Companies with deep competitive advantages, also known as wide moats, have several factors in their favor, perks that are accessible via the VanEck Vectors Morningstar Wide Moat ETF (CBOE: MOAT).
The Morningstar Economic Moat Rating methodology assigns an economic moat rating to companies, but in addition, it focuses on companies exhibiting attractive valuations relative to its price. Furthermore, the indexing methodology uses five sources of economic moats, including intangible assets with brand recognition and pricing power, switching costs, strong network effect, cost advantage helps companies undercut competitors on pricing and strong scale
One of the advantages of wide moat companies, including MOAT components, is what’s known as an efficient scale. The efficient scale is akin to a natural monopoly.
“Companies that benefit from this dynamic typically operate in a market that may only support one or a few competitors, which limits competitive pressures,” said VanEck in a recent note. “Additionally, for efficient scale markets, market entry often requires very high capital costs, which are not justified by the limited profit potential a new competitor might achieve.”
The economic moat investment strategy can help investors achieve improved long-term, risk-adjusted returns by focusing on quality companies that help limit downside risk while still participating in potential gains.
According to Morningstar’s indexing methodology, there are five sources of economic moats: Intangible assets that include brand recognition to charge premium prices. Second, switching costs that make it too expensive to stop using a company’s products. Third, network effects that occur when the value of a company’s service increases as more use the service. Fourth, a cost advantage that helps companies undercut competitors on pricing while earning similar margins. Finally, an efficient scale associated with a competitive advantage in a niche market.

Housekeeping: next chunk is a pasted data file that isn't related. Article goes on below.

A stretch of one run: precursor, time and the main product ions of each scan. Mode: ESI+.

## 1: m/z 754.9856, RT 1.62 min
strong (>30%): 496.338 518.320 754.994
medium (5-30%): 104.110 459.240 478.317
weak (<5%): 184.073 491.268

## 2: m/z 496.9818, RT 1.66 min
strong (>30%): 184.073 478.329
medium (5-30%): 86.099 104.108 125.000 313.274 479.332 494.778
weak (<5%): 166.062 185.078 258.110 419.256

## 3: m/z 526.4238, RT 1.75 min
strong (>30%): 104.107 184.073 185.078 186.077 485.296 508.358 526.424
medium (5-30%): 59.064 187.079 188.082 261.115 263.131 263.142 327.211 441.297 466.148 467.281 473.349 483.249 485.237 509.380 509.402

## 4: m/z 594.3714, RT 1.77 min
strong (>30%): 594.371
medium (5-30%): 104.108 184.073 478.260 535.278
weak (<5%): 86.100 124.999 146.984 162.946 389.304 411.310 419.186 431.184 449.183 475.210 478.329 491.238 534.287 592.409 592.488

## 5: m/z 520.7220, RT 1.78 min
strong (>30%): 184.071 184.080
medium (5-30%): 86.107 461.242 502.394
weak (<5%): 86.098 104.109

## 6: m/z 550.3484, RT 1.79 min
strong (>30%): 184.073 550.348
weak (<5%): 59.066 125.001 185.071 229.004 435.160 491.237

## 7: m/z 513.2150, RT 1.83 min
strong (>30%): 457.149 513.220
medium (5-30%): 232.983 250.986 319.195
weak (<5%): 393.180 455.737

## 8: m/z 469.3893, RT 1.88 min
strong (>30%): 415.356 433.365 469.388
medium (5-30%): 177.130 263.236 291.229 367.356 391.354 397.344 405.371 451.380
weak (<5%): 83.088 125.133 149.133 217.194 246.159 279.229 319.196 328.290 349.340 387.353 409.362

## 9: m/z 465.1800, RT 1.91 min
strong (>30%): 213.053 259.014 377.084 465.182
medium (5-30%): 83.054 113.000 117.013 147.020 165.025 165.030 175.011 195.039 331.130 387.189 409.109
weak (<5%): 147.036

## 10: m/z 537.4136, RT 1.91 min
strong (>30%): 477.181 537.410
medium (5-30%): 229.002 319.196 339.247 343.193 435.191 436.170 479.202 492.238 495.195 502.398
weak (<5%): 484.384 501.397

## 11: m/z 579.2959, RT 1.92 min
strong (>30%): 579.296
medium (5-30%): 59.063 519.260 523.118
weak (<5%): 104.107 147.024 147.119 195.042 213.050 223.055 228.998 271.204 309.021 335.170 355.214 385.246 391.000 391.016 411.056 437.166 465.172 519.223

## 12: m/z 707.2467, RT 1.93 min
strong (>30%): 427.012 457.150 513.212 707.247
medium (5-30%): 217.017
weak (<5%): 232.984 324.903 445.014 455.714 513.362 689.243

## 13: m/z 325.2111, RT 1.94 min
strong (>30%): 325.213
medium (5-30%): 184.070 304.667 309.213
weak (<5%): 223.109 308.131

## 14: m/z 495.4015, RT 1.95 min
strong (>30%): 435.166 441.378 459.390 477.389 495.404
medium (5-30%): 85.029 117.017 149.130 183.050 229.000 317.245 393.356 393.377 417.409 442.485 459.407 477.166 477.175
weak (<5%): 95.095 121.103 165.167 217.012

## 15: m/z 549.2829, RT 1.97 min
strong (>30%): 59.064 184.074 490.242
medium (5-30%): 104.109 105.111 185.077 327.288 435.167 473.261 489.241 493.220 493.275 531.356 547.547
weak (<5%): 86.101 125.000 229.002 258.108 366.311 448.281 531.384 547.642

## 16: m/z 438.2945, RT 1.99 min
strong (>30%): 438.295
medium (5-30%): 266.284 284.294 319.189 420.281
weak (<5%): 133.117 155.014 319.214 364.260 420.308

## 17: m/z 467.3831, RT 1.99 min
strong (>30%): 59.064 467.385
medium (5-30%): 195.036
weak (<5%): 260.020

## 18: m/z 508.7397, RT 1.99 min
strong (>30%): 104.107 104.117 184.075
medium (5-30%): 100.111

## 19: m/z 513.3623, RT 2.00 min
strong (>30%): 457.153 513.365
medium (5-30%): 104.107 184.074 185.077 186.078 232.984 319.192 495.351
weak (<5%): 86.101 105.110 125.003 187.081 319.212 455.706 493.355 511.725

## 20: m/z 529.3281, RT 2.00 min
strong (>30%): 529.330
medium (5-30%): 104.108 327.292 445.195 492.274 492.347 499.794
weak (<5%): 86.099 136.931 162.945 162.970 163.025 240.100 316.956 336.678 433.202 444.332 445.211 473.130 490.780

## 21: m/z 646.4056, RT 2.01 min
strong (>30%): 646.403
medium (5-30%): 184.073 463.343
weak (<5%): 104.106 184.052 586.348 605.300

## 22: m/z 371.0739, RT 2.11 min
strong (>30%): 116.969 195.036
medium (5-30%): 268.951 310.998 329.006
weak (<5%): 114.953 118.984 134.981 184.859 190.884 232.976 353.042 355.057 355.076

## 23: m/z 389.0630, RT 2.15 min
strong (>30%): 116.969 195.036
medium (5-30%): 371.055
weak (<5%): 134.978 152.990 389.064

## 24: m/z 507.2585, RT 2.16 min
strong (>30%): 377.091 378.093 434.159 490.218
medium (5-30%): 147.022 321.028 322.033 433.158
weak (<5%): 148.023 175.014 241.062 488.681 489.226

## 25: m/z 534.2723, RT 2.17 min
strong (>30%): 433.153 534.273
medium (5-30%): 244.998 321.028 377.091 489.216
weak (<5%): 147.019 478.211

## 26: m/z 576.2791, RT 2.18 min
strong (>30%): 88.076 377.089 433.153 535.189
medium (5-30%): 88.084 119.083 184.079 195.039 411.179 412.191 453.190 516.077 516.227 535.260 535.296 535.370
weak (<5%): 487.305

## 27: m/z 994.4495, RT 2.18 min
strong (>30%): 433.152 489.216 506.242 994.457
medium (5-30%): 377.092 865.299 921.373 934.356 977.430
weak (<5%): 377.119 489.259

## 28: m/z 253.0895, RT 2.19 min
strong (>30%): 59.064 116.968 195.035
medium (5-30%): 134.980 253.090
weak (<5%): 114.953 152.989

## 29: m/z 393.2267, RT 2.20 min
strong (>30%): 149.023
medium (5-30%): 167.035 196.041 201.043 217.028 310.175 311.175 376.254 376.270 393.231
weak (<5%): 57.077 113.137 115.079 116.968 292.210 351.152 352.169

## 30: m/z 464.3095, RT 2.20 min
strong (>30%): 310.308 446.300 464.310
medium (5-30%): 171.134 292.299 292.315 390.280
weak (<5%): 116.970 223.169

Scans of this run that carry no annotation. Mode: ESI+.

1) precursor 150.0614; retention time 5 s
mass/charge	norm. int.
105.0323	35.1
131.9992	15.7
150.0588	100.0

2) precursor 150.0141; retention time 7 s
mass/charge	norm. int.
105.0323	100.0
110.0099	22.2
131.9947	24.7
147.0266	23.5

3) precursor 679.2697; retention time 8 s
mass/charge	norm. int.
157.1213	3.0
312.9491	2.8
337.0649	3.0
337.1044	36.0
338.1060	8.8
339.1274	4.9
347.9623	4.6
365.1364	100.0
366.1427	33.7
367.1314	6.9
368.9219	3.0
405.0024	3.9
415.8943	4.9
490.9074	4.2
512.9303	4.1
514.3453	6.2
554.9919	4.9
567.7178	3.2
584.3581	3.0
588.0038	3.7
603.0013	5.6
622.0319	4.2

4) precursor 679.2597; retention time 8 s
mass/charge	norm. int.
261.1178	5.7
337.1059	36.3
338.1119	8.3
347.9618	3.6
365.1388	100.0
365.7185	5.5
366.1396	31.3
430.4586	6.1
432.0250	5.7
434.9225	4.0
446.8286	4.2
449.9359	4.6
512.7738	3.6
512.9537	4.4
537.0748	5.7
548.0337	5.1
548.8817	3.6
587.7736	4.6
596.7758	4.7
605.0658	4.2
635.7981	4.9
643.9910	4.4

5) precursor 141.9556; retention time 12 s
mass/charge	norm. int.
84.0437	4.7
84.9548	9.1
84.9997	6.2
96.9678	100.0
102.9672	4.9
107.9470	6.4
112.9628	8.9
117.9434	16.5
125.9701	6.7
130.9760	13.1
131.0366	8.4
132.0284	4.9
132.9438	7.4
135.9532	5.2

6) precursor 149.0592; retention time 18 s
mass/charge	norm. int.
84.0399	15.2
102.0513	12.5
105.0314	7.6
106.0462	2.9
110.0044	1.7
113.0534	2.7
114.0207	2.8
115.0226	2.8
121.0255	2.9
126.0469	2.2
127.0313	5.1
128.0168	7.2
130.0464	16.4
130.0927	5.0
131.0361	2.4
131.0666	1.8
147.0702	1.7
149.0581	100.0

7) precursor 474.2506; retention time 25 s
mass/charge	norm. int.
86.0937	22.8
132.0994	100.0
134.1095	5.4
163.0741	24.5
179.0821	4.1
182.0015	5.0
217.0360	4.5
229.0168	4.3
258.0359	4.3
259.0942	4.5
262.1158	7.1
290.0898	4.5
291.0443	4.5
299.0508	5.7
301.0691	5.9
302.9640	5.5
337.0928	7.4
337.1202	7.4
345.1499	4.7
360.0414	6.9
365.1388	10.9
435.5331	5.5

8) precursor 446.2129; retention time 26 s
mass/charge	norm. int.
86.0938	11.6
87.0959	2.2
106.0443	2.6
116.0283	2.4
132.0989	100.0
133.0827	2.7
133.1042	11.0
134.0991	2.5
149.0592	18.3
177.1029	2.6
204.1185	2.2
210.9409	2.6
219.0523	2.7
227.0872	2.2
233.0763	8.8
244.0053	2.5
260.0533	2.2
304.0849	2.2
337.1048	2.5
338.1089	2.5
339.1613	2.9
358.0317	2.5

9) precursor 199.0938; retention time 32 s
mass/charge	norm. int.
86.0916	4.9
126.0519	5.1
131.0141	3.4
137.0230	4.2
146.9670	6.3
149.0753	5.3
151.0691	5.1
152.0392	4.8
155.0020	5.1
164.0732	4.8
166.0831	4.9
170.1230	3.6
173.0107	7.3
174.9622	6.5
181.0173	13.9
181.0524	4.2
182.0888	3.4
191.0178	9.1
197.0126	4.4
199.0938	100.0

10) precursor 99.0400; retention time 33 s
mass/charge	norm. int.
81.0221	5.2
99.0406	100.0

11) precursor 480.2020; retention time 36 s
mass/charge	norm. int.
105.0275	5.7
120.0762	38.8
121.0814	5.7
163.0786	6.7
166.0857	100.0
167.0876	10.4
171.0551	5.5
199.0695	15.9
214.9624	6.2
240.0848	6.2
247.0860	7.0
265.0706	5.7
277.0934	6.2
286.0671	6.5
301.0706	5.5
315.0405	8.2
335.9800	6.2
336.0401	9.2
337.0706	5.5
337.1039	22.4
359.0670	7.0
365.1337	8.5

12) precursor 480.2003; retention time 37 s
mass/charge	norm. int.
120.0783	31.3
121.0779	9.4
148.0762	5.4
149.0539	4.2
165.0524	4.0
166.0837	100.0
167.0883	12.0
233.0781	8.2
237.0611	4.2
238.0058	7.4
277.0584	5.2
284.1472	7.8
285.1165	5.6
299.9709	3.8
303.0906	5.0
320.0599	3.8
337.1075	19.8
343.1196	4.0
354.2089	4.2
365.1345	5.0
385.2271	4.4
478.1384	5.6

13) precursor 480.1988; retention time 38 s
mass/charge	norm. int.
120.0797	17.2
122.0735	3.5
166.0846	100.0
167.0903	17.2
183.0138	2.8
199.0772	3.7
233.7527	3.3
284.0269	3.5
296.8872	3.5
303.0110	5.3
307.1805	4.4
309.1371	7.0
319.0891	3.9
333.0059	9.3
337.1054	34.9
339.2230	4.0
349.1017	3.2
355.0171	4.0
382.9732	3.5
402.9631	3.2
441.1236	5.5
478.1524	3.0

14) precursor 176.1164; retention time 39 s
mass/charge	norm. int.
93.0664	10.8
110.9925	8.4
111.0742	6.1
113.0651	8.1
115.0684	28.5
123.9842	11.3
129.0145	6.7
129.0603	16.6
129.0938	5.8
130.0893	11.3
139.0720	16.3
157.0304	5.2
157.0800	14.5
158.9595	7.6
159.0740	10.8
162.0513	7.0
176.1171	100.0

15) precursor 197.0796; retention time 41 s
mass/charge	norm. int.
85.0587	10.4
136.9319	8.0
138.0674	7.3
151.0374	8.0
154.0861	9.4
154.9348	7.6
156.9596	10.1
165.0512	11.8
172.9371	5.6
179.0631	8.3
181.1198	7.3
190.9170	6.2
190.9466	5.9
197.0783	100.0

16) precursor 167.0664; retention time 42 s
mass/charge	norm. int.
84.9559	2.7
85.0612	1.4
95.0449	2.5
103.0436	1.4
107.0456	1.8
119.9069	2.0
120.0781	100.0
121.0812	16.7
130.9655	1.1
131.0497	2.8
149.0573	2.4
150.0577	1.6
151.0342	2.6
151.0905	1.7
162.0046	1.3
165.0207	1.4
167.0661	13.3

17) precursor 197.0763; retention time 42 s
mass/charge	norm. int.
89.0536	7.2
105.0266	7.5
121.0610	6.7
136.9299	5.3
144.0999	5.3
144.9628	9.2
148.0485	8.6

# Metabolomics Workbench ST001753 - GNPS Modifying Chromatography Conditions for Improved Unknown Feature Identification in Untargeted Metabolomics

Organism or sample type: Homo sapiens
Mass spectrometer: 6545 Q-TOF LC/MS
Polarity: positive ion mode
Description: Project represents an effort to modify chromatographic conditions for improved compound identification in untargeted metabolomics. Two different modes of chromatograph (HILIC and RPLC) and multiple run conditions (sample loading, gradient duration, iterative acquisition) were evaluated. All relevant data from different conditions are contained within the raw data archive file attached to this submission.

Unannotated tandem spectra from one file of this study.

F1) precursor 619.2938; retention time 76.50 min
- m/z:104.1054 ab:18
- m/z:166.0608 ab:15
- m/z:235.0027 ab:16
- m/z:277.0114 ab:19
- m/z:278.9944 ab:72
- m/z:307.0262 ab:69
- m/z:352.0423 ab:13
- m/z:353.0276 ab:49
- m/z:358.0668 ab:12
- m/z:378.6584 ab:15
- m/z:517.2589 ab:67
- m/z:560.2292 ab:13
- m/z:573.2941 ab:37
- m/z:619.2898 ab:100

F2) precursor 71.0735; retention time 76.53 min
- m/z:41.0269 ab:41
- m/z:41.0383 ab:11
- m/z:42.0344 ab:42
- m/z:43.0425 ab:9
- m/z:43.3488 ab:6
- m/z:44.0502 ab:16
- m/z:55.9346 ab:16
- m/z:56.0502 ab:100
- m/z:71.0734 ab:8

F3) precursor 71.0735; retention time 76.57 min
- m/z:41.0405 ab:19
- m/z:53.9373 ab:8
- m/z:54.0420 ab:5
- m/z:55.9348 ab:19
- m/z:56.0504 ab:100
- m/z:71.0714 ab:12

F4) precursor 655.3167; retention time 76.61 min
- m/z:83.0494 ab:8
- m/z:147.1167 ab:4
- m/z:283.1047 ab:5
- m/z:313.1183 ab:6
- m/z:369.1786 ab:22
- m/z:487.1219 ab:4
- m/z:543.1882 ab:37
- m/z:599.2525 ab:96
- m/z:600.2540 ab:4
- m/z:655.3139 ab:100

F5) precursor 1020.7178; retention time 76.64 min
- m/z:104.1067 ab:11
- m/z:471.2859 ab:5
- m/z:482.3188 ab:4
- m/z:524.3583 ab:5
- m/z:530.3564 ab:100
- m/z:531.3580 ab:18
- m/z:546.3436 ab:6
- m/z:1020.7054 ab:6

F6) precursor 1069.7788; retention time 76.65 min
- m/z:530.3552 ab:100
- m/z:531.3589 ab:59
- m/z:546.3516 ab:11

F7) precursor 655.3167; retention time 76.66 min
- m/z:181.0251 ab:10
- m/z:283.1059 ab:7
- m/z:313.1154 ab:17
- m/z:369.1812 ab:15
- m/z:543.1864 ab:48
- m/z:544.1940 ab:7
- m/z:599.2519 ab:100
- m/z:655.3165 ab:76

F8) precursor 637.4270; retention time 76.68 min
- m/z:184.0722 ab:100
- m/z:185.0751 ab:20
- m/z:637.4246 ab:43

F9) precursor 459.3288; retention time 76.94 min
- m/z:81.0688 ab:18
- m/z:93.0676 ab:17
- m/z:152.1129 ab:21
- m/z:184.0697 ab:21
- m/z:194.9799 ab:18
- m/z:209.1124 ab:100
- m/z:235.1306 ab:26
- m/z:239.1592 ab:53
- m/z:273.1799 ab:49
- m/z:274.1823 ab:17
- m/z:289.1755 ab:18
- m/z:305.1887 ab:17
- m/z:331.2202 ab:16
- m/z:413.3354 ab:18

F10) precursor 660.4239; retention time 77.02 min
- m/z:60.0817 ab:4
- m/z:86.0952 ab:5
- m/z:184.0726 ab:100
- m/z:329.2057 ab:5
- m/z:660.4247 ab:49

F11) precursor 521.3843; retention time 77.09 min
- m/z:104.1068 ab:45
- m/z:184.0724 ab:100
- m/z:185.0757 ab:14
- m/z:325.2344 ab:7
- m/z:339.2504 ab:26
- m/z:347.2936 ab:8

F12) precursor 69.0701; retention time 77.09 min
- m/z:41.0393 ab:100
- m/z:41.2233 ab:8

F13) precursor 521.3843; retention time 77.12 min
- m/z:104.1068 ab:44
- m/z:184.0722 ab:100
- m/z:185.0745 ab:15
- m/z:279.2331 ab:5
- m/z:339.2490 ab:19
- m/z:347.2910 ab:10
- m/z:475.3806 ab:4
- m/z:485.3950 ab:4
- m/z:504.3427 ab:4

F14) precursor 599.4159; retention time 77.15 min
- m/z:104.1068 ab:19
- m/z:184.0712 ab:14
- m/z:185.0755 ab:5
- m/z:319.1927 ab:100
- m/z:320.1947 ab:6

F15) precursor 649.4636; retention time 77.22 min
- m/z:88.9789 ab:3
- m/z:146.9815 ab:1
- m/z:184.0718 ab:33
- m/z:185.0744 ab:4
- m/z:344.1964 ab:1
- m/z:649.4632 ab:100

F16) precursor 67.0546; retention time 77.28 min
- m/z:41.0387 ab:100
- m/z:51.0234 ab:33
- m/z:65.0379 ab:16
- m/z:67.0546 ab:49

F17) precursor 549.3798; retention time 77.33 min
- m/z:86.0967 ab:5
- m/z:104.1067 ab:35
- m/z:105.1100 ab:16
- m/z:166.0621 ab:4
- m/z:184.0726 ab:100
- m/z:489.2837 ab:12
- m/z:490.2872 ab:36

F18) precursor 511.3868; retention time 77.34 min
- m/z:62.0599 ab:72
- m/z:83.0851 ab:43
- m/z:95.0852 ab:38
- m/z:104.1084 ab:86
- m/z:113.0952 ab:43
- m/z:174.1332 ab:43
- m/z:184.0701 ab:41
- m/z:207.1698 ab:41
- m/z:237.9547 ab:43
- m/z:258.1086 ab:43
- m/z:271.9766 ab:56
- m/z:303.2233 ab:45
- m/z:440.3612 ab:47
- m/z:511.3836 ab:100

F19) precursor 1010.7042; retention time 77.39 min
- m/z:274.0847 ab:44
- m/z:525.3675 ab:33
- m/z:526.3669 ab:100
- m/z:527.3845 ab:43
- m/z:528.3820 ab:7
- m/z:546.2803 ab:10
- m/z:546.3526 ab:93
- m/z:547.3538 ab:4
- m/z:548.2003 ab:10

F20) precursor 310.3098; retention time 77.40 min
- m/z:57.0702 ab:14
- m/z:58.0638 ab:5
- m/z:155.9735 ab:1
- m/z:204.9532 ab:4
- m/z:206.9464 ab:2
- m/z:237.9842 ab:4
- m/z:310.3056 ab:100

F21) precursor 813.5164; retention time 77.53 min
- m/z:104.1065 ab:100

“Efficient scale commonly applies to companies involved in telecommunications, utilities, railroads, pipelines, and airports,” according to VanEck. “For example, while the U.S. does not have publicly traded airports, they are common in other areas of the world. Few cities can support more than one major airport. The financial incentive may not exist to compete with an existing airport because, due to limited demand, reduced market returns may not justify the initial capital necessary to build another airport.”
Interestingly, the efficient scale is rare, even among wide moat companies.
“Though it can be powerful, the efficient scale is one of the least common sources of moat among companies with a ‘wide moat’ rating, or companies with sustainable competitive advantages expected to last 20 years or more, according to Morningstar,” notes VanEck.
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The opinions and forecasts expressed herein are solely those of Tom Lydon, and may not actually come to pass. Information on this site should not be used or construed as an offer to sell, a solicitation of an offer to buy, or a recommendation for any product.